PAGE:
Wednesday, November 20, 2019

PA settles with ACLU regarding solitary confinement for death row inmates

After nearly two decades in death row solitary confinement in a Pennsylvania state prison, Jimmy Dennis could no longer endure the humiliation of being strip-searched and shackled to move between the cage of his 8-by-12-foot cell, the cage of a work station in the law library, the cage of the small, fenced-in exercise yard, and the cage of a stall in the secure visiting room, where his daughter would cry when she saw him in handcuffs and chains on the other side of a glass barrier.
So, in 2008, he stopped leaving his cell.
 “I went for years with no shower, no library, no nothing,” said Dennis, who was released from prison in 2017 after a federal judge found that he was wrongly convicted of killing a teenage girl for her gold earrings in 1992 because prosecutors withheld key evidence. But he still has not recovered from the trauma. “It’s like chipping away at your soul on so many different levels, and you feel like you’re literally suffocating in your own skin.”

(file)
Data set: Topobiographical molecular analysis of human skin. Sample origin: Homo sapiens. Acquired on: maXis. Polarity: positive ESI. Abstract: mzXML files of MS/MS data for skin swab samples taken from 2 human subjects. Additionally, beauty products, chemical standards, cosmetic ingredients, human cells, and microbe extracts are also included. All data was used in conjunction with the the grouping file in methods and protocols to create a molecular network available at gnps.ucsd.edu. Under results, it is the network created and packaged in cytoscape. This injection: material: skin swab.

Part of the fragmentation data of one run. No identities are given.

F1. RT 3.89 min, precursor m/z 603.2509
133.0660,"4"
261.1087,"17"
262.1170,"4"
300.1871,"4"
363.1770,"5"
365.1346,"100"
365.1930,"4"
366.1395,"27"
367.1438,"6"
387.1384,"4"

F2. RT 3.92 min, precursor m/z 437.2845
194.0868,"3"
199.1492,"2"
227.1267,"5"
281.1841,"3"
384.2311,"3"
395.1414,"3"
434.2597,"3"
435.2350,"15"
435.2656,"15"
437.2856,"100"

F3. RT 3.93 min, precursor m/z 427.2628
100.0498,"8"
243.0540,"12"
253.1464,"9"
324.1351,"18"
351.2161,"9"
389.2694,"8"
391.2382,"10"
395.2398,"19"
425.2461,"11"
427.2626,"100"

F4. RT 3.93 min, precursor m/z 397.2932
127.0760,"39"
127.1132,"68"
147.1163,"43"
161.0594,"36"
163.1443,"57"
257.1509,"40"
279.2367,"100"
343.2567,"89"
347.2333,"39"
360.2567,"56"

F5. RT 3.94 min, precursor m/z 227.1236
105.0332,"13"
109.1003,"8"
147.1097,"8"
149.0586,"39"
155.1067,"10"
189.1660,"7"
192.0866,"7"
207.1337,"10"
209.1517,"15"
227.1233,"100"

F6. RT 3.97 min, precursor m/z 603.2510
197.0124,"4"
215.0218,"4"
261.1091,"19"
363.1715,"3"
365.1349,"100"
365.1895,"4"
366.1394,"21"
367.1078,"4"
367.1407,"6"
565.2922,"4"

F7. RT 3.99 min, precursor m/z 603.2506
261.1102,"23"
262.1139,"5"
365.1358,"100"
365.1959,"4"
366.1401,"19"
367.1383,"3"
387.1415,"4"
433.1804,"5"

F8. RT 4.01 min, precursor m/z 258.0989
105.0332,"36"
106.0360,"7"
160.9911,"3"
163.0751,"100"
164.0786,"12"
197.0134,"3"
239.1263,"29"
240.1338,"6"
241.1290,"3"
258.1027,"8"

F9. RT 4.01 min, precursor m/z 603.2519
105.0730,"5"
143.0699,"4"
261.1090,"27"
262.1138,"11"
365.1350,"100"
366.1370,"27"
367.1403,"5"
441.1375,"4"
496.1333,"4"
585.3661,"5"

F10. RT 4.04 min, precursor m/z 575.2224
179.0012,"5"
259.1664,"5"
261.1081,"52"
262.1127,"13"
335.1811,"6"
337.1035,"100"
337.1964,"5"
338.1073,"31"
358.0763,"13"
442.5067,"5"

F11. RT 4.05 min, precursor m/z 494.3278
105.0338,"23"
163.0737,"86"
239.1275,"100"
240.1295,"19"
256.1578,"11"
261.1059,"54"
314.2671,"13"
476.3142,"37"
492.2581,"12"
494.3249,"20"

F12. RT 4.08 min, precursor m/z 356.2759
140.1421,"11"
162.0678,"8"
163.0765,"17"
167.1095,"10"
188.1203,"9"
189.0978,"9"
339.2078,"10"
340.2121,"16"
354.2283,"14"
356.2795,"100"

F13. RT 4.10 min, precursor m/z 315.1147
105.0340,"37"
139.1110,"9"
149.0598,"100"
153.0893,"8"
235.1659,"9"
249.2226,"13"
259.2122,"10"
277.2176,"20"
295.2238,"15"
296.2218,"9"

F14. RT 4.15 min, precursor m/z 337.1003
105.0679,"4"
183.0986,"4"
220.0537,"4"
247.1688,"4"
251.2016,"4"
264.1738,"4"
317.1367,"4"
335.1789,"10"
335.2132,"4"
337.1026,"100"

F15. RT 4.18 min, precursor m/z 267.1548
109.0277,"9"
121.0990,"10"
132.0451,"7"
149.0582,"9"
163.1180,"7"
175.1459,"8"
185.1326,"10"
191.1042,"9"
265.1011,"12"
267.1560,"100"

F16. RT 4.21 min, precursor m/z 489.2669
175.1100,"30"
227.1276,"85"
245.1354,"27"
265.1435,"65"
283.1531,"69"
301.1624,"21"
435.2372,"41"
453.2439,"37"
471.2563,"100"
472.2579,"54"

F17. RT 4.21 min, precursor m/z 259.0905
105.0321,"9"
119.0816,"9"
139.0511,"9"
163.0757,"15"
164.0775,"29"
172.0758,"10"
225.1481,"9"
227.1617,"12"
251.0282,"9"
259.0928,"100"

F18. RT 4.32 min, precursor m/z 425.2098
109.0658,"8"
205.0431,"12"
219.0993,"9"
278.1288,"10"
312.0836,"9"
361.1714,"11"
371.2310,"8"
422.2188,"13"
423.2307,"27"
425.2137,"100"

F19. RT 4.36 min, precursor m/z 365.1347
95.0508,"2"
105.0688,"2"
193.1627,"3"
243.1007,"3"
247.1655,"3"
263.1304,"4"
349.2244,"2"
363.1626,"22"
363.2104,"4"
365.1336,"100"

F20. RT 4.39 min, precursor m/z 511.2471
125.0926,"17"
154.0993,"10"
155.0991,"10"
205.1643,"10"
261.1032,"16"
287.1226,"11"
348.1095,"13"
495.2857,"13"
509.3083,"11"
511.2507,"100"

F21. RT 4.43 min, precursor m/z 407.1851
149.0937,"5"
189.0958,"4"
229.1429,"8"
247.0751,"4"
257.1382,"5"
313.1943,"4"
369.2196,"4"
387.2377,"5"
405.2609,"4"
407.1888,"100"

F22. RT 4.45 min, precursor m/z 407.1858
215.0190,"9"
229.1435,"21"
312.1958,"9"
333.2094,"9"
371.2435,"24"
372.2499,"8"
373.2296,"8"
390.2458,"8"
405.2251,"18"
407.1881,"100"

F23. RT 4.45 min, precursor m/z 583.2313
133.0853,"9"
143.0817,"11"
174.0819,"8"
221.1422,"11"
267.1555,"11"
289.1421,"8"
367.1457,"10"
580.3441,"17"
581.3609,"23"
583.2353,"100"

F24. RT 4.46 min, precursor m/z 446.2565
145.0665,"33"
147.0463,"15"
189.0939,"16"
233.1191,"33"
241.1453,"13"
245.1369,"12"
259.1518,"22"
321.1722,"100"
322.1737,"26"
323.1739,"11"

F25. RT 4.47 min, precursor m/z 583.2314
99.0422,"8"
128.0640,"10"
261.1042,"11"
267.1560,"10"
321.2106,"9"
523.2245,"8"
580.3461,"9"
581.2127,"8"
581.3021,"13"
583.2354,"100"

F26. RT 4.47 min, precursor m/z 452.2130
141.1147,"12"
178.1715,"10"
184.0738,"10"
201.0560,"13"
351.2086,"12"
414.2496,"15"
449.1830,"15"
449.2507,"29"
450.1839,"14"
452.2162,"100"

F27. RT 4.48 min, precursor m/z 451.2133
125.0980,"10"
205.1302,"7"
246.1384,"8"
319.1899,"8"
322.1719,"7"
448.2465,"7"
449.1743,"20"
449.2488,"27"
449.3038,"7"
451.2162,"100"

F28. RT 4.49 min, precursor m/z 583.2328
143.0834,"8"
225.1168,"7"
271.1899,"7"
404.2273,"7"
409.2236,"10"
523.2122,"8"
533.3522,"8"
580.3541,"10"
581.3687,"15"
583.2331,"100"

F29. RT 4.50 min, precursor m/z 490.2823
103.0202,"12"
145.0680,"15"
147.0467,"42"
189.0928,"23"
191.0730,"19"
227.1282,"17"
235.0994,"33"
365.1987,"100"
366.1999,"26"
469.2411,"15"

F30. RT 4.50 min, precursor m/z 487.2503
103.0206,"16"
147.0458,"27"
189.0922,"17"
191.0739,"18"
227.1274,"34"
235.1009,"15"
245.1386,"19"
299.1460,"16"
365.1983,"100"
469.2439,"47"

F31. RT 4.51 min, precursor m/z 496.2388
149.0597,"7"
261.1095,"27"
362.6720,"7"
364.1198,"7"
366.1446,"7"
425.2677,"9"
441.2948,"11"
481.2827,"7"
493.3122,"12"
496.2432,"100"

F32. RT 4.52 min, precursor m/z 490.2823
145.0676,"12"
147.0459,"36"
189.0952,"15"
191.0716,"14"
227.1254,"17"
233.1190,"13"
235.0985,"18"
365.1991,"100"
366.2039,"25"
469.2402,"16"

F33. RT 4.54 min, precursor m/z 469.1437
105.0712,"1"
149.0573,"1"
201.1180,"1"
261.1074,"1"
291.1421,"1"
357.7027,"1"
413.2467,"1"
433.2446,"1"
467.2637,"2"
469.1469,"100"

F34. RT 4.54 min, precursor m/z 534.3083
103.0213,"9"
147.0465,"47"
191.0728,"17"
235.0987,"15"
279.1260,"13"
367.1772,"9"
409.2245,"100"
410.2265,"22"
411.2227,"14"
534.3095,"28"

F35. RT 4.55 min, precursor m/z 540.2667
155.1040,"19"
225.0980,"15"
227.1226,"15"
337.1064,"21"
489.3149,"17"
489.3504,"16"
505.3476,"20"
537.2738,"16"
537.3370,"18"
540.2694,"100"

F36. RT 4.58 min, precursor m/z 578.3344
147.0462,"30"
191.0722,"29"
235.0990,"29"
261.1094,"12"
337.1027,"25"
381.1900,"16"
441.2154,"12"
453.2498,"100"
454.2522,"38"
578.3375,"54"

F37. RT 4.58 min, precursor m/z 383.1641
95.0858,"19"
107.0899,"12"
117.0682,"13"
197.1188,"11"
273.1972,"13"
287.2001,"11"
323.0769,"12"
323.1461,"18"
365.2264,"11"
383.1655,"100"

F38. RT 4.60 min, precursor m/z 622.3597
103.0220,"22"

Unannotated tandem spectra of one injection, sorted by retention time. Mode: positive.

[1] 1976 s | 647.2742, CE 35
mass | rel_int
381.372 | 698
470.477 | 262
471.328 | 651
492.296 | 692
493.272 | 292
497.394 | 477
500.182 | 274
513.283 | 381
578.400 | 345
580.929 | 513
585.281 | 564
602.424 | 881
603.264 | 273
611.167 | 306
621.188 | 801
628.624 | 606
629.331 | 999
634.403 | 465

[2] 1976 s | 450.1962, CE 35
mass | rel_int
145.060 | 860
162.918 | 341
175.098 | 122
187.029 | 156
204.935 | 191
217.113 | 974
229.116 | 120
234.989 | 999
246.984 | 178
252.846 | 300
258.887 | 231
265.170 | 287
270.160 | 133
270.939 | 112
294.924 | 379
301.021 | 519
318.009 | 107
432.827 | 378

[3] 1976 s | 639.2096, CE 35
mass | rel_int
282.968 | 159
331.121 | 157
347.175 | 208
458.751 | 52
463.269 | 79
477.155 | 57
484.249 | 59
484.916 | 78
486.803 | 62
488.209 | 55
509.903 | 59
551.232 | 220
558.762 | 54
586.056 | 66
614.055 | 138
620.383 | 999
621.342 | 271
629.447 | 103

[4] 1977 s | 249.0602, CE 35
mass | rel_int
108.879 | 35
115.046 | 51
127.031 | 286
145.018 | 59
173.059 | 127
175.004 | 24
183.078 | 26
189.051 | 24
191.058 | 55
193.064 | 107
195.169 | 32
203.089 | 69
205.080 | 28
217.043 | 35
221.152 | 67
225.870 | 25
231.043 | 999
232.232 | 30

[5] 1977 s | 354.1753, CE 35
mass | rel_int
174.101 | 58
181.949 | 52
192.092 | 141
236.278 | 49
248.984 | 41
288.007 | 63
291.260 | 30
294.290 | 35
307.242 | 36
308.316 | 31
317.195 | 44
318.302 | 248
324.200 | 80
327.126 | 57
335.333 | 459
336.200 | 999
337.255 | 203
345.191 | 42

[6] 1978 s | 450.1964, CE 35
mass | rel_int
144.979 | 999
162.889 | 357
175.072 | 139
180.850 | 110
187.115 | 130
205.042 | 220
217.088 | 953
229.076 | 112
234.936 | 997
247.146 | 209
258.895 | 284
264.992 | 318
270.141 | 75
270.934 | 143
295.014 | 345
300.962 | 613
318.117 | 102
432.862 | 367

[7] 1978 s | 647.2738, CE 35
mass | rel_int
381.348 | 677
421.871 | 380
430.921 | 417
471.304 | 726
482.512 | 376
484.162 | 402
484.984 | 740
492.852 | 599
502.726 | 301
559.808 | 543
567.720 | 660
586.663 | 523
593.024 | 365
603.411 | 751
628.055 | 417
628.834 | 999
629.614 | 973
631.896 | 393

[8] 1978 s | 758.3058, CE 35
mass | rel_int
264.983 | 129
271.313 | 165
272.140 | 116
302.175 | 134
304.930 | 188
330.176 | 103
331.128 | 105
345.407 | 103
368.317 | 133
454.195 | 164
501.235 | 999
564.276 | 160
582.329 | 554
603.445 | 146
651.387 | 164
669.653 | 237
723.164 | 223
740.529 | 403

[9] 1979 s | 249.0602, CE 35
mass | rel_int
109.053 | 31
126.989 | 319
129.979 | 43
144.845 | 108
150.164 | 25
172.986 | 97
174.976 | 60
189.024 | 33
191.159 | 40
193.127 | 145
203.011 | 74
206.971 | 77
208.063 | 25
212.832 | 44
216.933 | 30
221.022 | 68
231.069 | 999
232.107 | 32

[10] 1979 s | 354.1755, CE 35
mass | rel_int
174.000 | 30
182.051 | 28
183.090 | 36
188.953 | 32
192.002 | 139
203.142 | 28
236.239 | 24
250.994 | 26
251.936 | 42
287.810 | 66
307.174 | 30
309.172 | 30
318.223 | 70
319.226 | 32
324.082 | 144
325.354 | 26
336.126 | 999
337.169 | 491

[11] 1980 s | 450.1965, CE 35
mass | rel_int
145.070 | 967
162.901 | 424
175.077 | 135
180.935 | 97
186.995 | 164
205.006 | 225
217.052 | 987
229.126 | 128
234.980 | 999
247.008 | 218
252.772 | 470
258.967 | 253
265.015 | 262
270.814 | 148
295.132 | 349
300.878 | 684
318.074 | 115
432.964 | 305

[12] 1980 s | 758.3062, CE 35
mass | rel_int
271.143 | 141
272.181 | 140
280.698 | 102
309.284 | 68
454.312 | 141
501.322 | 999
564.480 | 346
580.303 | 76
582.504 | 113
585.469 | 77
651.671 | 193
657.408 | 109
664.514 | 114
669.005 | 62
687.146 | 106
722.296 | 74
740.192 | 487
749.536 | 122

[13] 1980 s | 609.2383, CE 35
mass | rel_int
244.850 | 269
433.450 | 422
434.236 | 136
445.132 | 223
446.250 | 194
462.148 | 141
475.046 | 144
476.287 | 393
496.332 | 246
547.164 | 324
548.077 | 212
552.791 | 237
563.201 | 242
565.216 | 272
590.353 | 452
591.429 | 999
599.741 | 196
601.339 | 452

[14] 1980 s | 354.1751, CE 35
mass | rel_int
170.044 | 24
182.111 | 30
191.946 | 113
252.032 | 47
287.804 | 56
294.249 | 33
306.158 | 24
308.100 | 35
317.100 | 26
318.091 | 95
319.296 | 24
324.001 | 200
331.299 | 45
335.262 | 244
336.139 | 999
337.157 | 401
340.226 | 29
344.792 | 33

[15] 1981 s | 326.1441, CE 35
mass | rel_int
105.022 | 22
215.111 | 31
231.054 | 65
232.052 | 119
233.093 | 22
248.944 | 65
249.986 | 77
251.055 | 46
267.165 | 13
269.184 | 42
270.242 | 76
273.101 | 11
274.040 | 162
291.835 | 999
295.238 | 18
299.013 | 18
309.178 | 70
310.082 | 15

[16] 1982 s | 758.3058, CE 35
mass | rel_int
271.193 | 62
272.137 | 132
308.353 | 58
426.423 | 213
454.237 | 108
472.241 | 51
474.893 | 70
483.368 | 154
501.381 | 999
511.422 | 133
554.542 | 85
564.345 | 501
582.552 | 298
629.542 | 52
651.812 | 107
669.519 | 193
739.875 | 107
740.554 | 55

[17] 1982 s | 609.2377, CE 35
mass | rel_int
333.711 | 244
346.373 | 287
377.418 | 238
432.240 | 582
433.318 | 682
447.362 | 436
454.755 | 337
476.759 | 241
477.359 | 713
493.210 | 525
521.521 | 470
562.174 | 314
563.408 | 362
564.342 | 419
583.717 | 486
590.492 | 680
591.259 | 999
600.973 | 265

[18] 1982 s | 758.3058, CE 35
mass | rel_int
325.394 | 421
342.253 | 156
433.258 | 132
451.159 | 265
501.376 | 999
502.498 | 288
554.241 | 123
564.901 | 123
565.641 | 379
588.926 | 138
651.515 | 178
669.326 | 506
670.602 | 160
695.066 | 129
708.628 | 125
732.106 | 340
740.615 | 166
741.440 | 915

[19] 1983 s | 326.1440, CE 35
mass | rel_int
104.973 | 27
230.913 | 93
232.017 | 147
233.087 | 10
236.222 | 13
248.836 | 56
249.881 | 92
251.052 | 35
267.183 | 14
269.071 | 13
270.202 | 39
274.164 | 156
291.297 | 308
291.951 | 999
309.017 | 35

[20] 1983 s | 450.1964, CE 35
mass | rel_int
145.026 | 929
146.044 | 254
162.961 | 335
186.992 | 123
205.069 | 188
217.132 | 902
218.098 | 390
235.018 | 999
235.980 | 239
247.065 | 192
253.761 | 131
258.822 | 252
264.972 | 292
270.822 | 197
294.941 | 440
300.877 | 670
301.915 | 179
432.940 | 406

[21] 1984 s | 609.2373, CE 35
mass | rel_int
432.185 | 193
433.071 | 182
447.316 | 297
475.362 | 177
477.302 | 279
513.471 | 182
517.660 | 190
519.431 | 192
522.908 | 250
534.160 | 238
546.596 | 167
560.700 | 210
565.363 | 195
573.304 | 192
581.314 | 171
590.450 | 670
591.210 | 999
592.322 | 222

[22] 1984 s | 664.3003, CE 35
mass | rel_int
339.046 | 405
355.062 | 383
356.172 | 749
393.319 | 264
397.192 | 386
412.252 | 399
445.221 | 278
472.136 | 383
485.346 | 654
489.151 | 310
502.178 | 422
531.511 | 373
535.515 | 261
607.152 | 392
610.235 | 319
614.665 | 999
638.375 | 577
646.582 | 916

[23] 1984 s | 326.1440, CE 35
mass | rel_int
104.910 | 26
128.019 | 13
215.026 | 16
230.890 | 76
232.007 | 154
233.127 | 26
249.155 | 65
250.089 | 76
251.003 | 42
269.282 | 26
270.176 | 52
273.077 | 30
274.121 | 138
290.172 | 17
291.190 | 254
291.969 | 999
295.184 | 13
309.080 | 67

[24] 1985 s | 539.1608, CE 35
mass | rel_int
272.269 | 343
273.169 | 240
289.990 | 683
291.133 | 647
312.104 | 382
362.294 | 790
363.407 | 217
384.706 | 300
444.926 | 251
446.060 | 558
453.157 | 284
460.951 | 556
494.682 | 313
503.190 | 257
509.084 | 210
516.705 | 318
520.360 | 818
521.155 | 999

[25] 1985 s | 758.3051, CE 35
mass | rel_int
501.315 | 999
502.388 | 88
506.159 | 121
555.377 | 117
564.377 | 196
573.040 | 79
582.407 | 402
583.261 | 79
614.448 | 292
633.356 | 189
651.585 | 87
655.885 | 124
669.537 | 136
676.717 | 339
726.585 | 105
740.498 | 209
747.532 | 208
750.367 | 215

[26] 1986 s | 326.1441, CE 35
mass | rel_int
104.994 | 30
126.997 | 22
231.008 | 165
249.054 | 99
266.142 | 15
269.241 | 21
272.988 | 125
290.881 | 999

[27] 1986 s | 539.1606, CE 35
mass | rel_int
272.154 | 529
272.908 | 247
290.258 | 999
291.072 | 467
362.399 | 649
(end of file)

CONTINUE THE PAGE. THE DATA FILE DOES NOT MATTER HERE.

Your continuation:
The Pennsylvania’s Department of Corrections has agreed to sweeping changes that will allow the 136 people sentenced to death to enjoy many of the same rights as those in the general population: to be out of their cells 42.5 hours a week or more, to use the phone at least 15 minutes each day, and to have contact visits with family who have, in many cases, not hugged their loved ones in decades, reported the Philadelphia Inquirer.
To settle a civil-rights lawsuit filed last year by the American Civil Liberties Union, the ACLU of Pennsylvania, the Pittsburgh-based Abolitionist Law Project, and two law firms on behalf of those housed on death row, the department also agreed to provide resocialization assistance as well as physical and mental health evaluations.
“This settlement brings Pennsylvania out of the penological dark ages and makes it a national leader in treating all incarcerated persons humanely,” Witold Walczak, legal director of the ACLU of Pennsylvania, said in a statement.
A spokesperson for the Department of Corrections, Susan McNaughton, said the proposed settlement “formally memorializes many of the reforms that the DOC had already instituted.”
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